I think we have seen some stabilization in the domain of pricing since the beginning of the year. For us, of course, there are a lot of dynamics. Our mobile business is growing. Our commercial business is growing. Our channel business, as it recovers will represent a larger portion of our shipments. Those are positive factors.

But of course, we also expect the market to continue to be extremely competitive. So as a result, I think more stability but still a very complex and competitive environment.

Chris Danely - JP Morgan

How do you expect gross margins to trend, given that type of environment?

Robert J. Rivet

From a gross margin perspective at a high level, clearly we are very disappointed in where we ended the first quarter. But the plans we have in place, I will call it from the product and technology standpoint of introducing new products, whether it is next month in the GPU world or in the Barcelona category, that is first and foremost.

Second of course is just to remind you we are still in the early stages of 65 nanometer. As Dirk outlined, we have actually got to all the wafer starts but it takes you a good 10 weeks to pull all that product through and get it out the door. Quite a bit of our shipments in the first quarter were 65, but everyday more and more 65. Our inventory is well-positioned in 65 and that clearly will give us some margin opportunity because that die is 30% to 40% smaller on an equivalent basis between 90 nanometer and 65 nanometer.

We feel like we will make progress every quarter to improve the gross margins as we continue through the year.

Chris Danely - JP Morgan

That makes sense. And then, Bob, you mentioned that -- it sounds like this is not going to be the last of the restructuring. Should we expect op-ex to remain flattish in terms of dollars in the second-half of the year or will there be bigger changes?

Robert J. Rivet

You know, we are still working a lot of details on that but it will probably be less in particularly the G&A category in the second half of the year. We are watching ourselves very closely in the R&D investments, since that is the pipeline for the future. But in general, we are hoping we can get that bucket to be a little more efficient than it has been, therefore less in the second half.

Operator

Your next question is coming from Uche Orji of UBS. Please go ahead.

Uche Orji - UBS Warburg

Thank you very much. Just on the -- if I look on the pricing -- a question for Henri, your ASPs for server did not do so well in Q4. If I look out with the launch of Barcelona, how should we think about what that could do for your price, your ASPs on the server front?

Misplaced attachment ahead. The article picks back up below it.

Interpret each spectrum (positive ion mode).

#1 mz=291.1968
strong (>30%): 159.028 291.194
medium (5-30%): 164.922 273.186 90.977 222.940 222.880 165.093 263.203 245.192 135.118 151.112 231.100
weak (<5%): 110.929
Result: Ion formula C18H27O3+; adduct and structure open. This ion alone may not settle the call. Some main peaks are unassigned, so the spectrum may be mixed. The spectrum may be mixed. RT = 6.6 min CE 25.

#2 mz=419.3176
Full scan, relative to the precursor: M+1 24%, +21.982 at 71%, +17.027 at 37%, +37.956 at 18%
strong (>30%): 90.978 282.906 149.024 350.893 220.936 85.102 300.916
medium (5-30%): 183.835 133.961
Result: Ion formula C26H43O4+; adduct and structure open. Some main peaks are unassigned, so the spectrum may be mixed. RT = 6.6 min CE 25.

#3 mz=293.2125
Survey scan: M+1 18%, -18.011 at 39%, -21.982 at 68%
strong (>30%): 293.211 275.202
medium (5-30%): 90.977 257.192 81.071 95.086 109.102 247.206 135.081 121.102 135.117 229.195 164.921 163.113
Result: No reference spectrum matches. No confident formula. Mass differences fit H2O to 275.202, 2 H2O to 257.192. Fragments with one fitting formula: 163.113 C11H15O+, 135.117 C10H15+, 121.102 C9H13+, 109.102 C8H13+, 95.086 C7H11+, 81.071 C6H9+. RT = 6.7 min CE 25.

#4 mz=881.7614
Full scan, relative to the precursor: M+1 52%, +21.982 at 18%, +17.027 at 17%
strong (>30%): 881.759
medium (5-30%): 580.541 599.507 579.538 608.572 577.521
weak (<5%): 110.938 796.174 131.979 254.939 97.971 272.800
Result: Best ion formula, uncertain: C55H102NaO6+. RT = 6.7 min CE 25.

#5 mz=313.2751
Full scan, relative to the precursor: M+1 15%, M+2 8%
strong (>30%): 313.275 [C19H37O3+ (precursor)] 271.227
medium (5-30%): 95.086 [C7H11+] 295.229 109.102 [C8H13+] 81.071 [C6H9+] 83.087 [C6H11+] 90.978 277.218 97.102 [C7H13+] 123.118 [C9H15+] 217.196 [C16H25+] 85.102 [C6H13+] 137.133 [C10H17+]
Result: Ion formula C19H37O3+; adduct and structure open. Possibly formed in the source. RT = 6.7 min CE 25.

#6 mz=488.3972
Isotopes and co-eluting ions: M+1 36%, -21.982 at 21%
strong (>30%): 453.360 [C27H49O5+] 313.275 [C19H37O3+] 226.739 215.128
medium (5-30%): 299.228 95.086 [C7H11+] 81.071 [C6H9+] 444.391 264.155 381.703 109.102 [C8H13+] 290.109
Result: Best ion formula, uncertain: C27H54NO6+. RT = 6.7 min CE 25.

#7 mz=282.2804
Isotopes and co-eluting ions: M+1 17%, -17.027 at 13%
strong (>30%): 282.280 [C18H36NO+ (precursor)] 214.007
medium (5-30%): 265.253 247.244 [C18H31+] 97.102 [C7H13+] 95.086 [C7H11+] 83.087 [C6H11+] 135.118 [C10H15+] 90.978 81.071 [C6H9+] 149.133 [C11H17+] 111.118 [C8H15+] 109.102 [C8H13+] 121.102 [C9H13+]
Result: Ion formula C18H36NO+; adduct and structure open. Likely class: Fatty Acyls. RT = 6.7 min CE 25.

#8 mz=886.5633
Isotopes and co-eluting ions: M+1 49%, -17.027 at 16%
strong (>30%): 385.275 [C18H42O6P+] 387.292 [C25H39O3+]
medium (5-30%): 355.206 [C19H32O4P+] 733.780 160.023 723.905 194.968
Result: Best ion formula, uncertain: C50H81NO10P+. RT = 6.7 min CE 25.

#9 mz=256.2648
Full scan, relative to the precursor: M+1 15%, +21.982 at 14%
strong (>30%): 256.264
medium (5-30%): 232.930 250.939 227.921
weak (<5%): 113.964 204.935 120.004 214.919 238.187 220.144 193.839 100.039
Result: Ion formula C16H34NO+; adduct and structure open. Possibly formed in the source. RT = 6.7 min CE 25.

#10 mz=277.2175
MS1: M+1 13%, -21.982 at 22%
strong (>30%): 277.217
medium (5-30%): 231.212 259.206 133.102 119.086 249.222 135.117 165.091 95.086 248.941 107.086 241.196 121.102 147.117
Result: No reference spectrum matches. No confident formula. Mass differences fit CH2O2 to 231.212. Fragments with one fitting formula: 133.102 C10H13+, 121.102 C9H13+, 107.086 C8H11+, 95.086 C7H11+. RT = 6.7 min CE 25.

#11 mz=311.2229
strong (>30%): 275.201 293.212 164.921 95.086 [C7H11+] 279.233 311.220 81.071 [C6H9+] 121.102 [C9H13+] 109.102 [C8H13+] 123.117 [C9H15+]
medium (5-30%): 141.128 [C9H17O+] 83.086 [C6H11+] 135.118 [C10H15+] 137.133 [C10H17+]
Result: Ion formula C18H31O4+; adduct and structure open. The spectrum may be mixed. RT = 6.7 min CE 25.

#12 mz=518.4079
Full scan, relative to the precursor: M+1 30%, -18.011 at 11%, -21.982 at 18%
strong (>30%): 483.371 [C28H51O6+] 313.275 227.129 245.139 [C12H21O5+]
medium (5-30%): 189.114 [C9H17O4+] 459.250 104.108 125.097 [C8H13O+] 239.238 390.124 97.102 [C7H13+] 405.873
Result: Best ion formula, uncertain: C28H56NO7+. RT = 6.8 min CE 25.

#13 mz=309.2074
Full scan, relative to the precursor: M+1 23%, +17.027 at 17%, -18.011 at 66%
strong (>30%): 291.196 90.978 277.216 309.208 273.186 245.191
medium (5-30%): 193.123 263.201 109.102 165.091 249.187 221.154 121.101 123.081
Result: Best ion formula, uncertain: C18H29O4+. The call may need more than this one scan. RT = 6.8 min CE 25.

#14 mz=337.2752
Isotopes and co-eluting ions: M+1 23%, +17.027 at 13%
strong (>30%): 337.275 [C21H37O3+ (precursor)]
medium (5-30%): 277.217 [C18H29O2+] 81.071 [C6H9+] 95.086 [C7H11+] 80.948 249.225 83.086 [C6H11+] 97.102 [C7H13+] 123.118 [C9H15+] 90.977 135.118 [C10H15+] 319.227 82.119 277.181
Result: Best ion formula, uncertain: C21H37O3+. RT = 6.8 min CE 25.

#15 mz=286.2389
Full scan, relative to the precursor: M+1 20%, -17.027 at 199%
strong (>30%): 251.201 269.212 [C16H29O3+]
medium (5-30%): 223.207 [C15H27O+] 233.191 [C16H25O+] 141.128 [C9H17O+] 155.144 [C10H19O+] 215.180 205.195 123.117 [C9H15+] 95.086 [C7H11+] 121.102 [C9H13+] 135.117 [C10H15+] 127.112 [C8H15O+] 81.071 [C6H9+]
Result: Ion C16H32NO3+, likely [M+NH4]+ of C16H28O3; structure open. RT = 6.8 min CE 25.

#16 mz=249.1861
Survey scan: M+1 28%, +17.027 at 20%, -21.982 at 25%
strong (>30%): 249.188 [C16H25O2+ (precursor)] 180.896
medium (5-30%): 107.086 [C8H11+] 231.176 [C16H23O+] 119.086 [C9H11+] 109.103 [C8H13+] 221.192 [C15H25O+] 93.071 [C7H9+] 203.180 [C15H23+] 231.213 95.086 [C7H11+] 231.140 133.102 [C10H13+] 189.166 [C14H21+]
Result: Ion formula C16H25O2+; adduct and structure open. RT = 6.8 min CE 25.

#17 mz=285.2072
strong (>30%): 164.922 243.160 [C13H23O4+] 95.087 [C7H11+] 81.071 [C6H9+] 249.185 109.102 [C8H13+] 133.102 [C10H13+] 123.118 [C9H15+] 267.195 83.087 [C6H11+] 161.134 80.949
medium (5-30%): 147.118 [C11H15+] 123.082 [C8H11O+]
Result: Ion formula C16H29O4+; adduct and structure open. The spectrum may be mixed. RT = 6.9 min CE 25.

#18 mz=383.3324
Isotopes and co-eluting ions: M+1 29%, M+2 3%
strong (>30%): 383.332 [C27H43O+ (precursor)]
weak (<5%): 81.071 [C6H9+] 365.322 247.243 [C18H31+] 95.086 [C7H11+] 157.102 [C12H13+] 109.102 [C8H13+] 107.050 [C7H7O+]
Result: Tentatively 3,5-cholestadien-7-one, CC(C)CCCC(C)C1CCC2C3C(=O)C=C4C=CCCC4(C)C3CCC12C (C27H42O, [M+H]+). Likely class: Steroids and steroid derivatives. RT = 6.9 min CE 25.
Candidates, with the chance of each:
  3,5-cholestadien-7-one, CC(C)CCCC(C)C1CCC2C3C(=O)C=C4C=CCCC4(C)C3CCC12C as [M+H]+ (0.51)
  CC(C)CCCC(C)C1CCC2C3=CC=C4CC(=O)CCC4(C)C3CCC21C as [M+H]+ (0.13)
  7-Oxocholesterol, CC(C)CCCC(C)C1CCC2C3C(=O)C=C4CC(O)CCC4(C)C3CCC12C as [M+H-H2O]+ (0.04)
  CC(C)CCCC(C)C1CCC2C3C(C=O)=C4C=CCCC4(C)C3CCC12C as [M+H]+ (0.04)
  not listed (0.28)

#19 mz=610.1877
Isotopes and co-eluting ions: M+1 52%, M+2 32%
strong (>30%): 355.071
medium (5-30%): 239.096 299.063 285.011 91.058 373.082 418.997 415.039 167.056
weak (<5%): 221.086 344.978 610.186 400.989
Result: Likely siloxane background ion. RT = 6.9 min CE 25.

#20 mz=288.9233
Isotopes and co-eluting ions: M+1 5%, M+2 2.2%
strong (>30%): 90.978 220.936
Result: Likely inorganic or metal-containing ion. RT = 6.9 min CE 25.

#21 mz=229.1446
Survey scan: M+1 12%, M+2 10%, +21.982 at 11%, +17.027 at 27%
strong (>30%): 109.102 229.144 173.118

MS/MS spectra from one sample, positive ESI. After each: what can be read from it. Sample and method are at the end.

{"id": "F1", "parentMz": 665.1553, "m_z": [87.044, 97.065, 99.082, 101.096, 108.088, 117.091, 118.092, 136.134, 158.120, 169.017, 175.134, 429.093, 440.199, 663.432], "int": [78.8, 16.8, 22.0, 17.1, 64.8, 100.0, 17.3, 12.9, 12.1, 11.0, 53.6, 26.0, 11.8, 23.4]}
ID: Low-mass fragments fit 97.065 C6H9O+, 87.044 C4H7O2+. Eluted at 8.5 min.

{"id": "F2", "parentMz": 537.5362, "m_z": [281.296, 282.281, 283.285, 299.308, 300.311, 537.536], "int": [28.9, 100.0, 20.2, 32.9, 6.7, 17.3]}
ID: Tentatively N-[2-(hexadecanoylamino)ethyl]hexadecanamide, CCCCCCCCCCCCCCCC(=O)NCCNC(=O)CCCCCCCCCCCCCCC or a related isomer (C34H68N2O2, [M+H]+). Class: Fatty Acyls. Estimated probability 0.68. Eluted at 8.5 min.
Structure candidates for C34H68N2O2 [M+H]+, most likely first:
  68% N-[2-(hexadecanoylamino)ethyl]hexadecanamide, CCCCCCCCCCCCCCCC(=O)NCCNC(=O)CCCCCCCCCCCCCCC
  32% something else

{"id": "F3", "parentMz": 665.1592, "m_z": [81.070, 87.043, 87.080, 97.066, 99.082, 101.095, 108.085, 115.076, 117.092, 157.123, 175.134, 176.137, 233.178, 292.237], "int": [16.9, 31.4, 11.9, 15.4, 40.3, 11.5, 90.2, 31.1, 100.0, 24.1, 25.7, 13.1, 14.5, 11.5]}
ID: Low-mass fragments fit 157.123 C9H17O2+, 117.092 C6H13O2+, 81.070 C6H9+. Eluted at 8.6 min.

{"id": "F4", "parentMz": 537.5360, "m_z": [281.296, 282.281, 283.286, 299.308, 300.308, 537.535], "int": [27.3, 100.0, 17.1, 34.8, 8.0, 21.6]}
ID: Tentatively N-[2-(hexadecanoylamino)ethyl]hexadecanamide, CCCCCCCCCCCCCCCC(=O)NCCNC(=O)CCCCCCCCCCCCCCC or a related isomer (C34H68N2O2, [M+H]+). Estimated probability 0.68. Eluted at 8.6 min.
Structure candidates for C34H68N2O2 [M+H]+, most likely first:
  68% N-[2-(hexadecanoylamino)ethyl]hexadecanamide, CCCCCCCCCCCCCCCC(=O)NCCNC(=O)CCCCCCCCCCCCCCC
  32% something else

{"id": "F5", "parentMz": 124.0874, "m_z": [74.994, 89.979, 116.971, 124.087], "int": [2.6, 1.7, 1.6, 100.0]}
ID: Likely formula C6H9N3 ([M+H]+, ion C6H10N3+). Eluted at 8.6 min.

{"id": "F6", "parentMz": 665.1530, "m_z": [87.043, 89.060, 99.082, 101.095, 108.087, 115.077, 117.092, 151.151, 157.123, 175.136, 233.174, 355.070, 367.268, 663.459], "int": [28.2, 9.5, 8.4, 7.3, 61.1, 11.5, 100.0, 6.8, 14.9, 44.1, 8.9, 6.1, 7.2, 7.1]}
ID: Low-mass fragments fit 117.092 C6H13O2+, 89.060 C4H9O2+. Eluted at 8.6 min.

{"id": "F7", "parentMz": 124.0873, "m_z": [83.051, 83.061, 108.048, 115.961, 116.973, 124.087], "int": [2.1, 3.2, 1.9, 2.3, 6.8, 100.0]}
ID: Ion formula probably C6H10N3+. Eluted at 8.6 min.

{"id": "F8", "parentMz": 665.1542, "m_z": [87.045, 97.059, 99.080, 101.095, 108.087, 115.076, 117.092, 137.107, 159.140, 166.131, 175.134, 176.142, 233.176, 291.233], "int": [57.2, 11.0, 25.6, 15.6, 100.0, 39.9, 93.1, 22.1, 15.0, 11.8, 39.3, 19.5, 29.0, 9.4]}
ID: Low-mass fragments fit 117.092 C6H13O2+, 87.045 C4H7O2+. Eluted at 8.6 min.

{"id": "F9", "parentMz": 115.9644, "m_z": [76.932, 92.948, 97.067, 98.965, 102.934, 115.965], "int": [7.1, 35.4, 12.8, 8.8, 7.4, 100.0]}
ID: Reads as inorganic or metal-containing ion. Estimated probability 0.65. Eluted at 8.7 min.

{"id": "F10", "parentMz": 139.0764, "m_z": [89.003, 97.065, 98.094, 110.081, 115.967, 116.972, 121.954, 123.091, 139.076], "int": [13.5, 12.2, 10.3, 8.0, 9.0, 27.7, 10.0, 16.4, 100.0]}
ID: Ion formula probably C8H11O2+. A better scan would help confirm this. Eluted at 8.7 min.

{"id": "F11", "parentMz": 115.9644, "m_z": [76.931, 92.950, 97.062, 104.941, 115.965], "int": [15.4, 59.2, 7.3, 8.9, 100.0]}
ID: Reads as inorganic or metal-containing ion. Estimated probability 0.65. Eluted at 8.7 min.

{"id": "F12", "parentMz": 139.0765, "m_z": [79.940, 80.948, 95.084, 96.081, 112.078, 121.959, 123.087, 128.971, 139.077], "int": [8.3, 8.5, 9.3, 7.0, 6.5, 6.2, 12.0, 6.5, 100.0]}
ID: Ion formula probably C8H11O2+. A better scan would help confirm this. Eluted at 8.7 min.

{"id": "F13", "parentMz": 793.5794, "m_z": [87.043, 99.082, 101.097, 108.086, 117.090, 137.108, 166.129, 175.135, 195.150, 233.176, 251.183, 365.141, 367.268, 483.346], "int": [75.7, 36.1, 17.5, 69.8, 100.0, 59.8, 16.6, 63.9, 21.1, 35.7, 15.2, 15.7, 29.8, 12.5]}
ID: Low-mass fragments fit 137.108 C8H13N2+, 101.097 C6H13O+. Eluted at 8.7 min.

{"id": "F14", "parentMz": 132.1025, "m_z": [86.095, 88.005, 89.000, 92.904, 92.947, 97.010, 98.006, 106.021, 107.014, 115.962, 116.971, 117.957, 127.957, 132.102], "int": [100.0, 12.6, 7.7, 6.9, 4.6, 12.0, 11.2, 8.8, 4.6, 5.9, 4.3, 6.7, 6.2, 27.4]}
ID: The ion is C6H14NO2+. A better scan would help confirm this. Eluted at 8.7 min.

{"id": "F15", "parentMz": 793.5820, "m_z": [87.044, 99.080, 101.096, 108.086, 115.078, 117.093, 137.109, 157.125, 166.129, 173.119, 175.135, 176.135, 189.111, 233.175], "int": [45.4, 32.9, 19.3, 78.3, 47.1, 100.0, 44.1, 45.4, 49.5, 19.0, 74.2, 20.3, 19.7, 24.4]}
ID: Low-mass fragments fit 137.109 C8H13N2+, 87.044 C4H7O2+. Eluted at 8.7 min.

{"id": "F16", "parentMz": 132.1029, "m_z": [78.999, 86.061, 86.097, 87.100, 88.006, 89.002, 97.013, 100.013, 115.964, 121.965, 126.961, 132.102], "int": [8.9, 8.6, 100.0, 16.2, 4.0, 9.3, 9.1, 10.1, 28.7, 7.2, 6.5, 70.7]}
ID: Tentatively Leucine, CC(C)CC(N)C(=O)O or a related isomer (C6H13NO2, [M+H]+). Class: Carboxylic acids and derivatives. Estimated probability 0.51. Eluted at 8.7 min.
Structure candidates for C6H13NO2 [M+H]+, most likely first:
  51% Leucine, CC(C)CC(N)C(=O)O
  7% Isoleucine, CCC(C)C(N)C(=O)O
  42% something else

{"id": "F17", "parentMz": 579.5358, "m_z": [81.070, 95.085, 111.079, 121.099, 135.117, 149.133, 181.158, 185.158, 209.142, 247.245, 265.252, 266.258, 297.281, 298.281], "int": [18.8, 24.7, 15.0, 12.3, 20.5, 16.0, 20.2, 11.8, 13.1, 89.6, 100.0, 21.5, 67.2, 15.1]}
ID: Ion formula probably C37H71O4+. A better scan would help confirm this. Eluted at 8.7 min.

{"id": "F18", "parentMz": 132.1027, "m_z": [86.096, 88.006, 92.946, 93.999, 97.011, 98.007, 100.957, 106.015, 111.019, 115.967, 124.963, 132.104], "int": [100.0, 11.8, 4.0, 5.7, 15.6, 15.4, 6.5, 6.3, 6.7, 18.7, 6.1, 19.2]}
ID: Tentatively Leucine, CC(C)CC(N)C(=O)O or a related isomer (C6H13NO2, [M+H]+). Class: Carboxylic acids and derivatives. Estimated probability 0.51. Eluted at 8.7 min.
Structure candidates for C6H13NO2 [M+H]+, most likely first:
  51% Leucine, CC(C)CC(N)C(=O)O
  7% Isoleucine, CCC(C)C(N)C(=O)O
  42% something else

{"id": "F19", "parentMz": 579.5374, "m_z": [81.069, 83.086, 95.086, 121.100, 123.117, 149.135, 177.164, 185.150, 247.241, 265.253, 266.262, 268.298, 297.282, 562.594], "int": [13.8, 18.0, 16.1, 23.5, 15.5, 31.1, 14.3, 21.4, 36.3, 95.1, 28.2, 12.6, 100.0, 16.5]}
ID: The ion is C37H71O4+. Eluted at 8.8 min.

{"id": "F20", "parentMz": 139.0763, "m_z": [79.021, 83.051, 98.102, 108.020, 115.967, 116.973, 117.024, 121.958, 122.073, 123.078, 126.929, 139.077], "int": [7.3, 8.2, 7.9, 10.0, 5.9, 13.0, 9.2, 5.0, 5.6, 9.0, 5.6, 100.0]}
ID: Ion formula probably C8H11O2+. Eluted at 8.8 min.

And you are talking about volume in Q3. Will that be significant volume in Q3? How should we think about what impact that could make?

Henri P. Richard

As I said, the pricing environment has stabilized, a little more complex. Our server ASP went up actually in the first quarter. Clearly the arrival of Barcelona, which we know is an extremely competitive product, will help us but we really are more focused on getting back to the volumes that we deserve than just being focused on ASPs. Those two come together.

Of course, you are looking at revenue for the first quarter and those are important, but I am looking also a lot on design-in. Although Q1 has been a very disappointing quarter from a revenue perspective, it has been a very fruitful quarter from design-ins, both in the server market, in the desktop market, and in the mobile market. Now those will materialize in the marketplace in the second half of the year, along with our new products.

Again, I feel that -- of course, Barcelona cannot come quick enough because of the excitement that the customers are showing based on what they have seen of the technology.

Uche Orji - UBS Warburg

That’s very helpful. In the channel, you referred to having lost some share in the channel. What efforts are you making to win that back and when should we start to see that bearing fruit?

Henri P. Richard

Well, you know, one of the important things in the channel is predictability and stability. Frankly, in the second-half of 2006, we have been challenged, particularly because of a very rapid shift from desktop to mobile. As you know, on an overall basis it is still an interesting shift for the industry but for the channel, it is seldom good news and we were challenged being as reliable as we used to be.